A recent study published by Queen’s University and the University of Ottawa may explain why your workout sessions aren’t bring you the results you think you should be getting.
Research from the two universities monitored 21 men and women who completed two types of exercise workouts during two individual training periods, with a lull between them that lasted a set period of months.
Results from the study, which has been published this past month in the journal PLOS ONE, determined that switching from one specific type of workout to a different one could provide better results.
The individuals taking part in the study did both endurance and interval training – with the endurance training consisting of repetitive action over a long period of time, compared to the intensity training with its burst and recovery training.
“What our study shows is that if you’re doing one type of exercise and you’re not getting the optimal result, you can switch to a different stimulus and that may help you,” said co-author Brendon Gurd, PhD, associate professor of muscle physiology at Queens University School of Kinesiology and Health Studies.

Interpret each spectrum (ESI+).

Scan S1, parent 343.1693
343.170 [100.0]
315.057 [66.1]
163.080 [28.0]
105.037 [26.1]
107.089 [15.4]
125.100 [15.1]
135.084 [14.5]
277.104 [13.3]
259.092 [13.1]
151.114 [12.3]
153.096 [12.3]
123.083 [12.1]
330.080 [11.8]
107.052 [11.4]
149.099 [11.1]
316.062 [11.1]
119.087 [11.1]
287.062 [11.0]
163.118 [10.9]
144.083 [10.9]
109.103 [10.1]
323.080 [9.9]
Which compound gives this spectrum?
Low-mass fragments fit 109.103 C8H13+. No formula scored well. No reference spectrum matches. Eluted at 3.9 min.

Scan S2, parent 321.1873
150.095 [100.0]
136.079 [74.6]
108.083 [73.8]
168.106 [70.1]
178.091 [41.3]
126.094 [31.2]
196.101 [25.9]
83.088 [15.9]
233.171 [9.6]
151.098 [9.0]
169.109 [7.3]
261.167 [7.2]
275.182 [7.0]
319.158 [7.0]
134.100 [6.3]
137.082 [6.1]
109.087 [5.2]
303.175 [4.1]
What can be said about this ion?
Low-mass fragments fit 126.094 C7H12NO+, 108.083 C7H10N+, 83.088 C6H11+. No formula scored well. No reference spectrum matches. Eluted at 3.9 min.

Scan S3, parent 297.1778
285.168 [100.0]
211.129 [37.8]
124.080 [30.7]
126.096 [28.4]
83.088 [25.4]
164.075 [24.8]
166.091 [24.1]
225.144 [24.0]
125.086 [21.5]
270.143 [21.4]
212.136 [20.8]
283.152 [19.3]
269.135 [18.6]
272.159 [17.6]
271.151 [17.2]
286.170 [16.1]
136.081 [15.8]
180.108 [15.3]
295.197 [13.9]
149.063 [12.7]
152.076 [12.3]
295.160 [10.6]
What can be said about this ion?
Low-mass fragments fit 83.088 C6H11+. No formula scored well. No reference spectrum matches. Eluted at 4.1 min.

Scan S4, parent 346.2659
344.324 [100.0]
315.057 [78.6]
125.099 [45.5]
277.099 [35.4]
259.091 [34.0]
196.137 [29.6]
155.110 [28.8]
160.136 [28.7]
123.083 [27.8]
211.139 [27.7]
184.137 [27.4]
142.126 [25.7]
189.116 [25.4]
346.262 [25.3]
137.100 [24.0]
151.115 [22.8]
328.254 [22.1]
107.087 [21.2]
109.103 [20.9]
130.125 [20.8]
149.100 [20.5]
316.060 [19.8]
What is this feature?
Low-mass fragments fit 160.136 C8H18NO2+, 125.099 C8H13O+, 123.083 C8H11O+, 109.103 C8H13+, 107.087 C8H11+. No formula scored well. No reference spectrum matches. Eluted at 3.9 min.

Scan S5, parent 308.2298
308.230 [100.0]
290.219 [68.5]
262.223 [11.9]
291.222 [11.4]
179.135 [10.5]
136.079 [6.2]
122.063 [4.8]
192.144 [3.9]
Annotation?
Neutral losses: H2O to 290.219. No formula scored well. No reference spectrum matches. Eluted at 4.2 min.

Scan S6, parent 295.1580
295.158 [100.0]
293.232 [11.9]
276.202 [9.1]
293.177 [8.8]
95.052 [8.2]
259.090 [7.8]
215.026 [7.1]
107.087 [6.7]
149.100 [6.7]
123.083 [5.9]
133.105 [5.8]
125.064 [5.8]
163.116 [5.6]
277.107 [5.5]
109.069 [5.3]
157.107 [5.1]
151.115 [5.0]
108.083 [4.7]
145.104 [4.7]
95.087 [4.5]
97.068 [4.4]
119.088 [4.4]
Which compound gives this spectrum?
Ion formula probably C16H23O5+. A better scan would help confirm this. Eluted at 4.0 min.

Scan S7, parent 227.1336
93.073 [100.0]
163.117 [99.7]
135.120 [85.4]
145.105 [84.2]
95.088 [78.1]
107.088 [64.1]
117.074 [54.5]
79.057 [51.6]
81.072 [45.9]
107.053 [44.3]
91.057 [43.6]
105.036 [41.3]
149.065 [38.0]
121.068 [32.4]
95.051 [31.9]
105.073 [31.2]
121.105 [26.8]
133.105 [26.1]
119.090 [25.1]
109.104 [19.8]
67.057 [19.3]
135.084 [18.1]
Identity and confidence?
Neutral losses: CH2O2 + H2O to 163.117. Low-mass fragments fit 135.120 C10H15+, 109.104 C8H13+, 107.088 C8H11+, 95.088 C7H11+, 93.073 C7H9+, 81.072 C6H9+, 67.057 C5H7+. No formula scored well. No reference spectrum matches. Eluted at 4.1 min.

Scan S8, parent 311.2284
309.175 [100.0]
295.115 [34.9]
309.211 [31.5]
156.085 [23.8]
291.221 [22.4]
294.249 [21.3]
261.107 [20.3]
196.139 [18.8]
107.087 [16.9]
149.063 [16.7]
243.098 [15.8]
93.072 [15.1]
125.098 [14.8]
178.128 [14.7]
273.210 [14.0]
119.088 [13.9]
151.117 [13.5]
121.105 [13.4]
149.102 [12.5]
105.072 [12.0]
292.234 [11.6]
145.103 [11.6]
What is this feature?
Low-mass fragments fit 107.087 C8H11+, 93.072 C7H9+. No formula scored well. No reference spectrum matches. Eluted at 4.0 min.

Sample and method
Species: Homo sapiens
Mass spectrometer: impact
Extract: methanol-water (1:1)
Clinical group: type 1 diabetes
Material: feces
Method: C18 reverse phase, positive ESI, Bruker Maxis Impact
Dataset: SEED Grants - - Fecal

In this study, the endurance training entailed riding a stationary bicycle for 30 minutes at a medium level of exertion, and the interval training involved 20-second bursts on the stationary bike, followed by ten seconds of rest between each period.
Heart rate, VO2 max, and other cardiovascular health and fitness measurements were tested.
Gurd said people following a workout plan can determine its effectiveness by measuring their heartrate after walking or running on a treadmill at a set pace and incline, and for a specific period of time. They should also time themselves on how long it takes to run a set distance.
If after several weeks of performing those tests, while also continuing their normal exercise regiment, they don’t experience a drop in heart rate and are unable to run faster, the person should switch up there current regiment to something different.